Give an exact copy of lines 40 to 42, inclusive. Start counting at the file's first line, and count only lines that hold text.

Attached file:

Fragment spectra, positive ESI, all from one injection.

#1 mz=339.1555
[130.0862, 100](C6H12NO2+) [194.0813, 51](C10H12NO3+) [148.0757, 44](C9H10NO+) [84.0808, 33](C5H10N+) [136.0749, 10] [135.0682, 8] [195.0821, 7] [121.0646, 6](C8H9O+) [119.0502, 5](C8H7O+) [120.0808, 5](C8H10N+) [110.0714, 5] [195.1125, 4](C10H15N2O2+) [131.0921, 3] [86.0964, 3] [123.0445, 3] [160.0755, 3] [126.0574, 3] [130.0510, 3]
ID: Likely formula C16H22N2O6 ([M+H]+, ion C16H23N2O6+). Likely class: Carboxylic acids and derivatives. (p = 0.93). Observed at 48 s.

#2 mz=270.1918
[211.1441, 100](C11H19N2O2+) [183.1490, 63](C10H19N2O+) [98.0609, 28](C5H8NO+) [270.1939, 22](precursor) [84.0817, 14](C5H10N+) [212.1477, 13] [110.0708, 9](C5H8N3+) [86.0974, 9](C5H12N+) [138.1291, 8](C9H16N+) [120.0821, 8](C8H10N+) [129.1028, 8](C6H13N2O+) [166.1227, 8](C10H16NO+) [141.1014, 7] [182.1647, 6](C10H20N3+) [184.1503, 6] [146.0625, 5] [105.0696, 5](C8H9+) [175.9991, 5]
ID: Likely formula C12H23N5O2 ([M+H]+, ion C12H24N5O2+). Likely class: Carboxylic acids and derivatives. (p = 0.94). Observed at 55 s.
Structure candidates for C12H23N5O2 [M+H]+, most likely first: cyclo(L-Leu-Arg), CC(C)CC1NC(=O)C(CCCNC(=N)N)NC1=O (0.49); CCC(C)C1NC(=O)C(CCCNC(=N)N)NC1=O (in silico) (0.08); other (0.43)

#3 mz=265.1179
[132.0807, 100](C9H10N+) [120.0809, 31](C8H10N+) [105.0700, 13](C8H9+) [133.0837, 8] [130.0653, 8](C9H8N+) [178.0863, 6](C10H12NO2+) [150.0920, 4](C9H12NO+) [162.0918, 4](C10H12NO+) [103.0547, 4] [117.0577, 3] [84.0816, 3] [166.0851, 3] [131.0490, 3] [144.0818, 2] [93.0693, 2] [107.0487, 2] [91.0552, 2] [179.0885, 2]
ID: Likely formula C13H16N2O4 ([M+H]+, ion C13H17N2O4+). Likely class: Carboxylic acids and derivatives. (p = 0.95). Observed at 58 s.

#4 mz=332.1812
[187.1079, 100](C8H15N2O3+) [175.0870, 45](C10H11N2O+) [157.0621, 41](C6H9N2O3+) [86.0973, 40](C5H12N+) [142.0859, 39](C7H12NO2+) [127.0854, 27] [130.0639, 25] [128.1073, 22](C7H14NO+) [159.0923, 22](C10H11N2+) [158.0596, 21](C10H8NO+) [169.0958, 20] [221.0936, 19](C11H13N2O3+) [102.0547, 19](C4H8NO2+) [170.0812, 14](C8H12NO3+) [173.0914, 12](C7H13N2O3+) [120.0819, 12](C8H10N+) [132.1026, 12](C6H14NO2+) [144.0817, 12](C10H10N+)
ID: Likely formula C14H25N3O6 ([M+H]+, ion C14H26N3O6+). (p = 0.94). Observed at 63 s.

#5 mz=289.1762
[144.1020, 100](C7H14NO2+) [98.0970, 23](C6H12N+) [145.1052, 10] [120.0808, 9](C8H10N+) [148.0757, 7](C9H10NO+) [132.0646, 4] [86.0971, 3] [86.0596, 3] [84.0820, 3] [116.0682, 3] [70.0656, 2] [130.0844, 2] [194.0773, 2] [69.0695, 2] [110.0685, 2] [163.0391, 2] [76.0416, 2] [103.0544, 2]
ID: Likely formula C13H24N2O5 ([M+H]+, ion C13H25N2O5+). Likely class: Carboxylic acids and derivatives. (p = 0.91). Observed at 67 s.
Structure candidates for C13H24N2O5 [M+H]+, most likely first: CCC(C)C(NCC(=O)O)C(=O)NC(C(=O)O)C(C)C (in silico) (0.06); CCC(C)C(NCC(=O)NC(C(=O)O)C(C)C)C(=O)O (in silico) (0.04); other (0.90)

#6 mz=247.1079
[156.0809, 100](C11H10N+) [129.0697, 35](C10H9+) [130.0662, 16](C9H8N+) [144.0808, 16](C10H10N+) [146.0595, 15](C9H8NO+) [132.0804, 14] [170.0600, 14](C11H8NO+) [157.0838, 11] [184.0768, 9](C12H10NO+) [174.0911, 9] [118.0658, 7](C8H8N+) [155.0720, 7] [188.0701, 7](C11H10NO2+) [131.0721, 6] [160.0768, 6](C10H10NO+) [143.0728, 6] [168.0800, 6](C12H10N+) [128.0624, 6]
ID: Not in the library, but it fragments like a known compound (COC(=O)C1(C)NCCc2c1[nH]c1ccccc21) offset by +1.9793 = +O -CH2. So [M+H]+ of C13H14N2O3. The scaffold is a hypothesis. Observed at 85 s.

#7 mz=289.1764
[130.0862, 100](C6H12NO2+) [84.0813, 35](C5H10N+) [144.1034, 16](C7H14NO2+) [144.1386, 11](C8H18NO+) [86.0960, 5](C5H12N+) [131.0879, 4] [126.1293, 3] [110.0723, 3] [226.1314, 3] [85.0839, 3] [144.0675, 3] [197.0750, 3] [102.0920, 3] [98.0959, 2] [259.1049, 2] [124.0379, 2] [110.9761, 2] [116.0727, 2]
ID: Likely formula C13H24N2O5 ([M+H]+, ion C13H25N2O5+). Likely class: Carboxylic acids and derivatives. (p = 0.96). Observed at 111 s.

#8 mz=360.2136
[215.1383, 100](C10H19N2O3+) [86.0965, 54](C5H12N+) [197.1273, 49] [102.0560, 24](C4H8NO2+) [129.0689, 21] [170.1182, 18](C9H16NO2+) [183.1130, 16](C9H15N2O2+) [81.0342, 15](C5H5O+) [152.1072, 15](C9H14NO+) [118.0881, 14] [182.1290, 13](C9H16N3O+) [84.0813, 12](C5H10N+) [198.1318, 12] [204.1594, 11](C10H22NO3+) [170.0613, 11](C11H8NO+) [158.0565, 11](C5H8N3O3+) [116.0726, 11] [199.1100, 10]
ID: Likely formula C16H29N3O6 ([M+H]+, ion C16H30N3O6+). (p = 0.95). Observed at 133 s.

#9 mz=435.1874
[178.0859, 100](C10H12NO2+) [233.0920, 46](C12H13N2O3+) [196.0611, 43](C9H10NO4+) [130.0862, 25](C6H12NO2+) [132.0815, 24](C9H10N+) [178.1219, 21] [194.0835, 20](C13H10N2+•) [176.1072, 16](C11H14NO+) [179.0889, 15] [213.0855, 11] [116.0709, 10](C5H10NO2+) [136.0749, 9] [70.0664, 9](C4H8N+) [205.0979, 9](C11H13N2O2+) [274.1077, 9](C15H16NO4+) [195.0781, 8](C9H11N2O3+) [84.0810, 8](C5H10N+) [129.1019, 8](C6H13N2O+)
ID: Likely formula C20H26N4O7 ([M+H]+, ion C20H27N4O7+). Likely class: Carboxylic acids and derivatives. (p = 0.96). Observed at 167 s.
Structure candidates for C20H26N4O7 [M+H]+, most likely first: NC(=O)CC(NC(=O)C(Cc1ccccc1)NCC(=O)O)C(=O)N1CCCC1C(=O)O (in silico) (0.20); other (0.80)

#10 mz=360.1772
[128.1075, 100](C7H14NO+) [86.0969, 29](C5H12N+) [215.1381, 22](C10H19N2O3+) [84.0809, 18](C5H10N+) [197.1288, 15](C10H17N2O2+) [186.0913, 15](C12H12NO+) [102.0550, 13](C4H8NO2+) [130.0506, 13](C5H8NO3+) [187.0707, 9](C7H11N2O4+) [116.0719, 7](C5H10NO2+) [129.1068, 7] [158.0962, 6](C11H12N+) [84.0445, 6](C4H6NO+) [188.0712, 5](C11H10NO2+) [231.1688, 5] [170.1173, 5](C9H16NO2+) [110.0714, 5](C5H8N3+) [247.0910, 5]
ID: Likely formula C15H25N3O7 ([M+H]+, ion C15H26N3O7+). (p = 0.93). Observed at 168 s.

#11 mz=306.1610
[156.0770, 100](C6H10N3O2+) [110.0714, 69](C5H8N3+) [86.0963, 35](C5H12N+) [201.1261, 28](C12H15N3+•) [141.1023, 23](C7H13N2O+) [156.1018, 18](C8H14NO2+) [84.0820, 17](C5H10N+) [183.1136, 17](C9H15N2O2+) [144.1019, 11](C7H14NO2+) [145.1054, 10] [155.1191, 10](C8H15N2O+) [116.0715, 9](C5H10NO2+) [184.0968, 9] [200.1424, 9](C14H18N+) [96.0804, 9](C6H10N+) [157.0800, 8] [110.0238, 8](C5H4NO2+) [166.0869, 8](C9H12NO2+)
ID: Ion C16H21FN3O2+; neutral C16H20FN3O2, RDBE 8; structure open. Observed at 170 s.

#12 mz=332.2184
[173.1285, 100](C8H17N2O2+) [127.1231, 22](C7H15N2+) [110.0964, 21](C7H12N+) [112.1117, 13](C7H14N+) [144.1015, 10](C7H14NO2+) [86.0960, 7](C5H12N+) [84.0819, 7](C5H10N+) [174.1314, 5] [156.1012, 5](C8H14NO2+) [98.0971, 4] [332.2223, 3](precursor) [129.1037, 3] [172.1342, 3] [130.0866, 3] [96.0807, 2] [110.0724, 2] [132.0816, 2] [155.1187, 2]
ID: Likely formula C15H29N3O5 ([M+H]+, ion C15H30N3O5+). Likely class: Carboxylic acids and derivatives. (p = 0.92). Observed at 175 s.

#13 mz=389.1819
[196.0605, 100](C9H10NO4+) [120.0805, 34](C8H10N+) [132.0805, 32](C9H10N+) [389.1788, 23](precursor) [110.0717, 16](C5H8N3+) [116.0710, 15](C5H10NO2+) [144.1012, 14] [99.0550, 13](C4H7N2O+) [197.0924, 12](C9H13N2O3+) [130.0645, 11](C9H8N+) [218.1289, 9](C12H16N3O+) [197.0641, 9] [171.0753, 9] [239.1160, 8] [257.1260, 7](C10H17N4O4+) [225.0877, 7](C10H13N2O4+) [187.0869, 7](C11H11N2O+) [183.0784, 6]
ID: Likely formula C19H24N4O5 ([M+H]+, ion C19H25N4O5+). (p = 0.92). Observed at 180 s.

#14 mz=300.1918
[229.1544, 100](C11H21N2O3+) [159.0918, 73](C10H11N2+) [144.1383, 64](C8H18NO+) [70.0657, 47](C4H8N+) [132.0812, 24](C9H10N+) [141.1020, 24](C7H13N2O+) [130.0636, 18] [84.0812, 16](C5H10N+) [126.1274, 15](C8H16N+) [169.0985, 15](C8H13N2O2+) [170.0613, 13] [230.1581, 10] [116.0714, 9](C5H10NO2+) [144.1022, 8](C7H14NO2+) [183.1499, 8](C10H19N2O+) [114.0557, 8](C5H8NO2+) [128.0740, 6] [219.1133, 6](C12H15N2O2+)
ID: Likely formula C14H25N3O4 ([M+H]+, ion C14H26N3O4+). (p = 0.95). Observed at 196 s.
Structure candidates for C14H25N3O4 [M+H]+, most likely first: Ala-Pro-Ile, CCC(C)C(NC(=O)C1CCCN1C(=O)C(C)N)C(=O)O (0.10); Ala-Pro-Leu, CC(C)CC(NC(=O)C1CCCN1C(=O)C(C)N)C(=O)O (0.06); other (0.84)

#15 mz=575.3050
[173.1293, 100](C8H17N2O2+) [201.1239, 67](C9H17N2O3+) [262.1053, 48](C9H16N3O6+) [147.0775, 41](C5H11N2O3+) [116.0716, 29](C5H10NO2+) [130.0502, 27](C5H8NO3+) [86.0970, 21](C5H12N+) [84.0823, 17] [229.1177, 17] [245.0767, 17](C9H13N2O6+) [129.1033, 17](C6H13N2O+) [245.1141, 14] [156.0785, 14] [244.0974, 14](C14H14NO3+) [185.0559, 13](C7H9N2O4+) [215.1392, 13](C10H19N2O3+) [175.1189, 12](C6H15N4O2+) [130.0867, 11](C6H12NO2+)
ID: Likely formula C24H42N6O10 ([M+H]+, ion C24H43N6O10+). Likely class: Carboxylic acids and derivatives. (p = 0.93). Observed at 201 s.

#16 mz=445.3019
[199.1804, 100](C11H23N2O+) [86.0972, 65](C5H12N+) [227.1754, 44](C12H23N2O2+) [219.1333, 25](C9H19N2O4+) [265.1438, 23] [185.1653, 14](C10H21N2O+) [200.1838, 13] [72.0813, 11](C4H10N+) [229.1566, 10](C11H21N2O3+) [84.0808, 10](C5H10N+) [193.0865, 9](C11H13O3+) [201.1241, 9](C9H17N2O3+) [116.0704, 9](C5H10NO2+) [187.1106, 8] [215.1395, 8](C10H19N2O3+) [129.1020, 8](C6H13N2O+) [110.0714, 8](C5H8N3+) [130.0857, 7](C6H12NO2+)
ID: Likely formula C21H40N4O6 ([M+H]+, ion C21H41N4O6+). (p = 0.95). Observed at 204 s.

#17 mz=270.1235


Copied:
ID: Likely formula C15H29N3O5 ([M+H]+, ion C15H30N3O5+). Likely class: Carboxylic acids and derivatives. (p = 0.92). Observed at 175 s.

#13 mz=389.1819
[196.0605, 100](C9H10NO4+) [120.0805, 34](C8H10N+) [132.0805, 32](C9H10N+) [389.1788, 23](precursor) [110.0717, 16](C5H8N3+) [116.0710, 15](C5H10NO2+) [144.1012, 14] [99.0550, 13](C4H7N2O+) [197.0924, 12](C9H13N2O3+) [130.0645, 11](C9H8N+) [218.1289, 9](C12H16N3O+) [197.0641, 9] [171.0753, 9] [239.1160, 8] [257.1260, 7](C10H17N4O4+) [225.0877, 7](C10H13N2O4+) [187.0869, 7](C11H11N2O+) [183.0784, 6]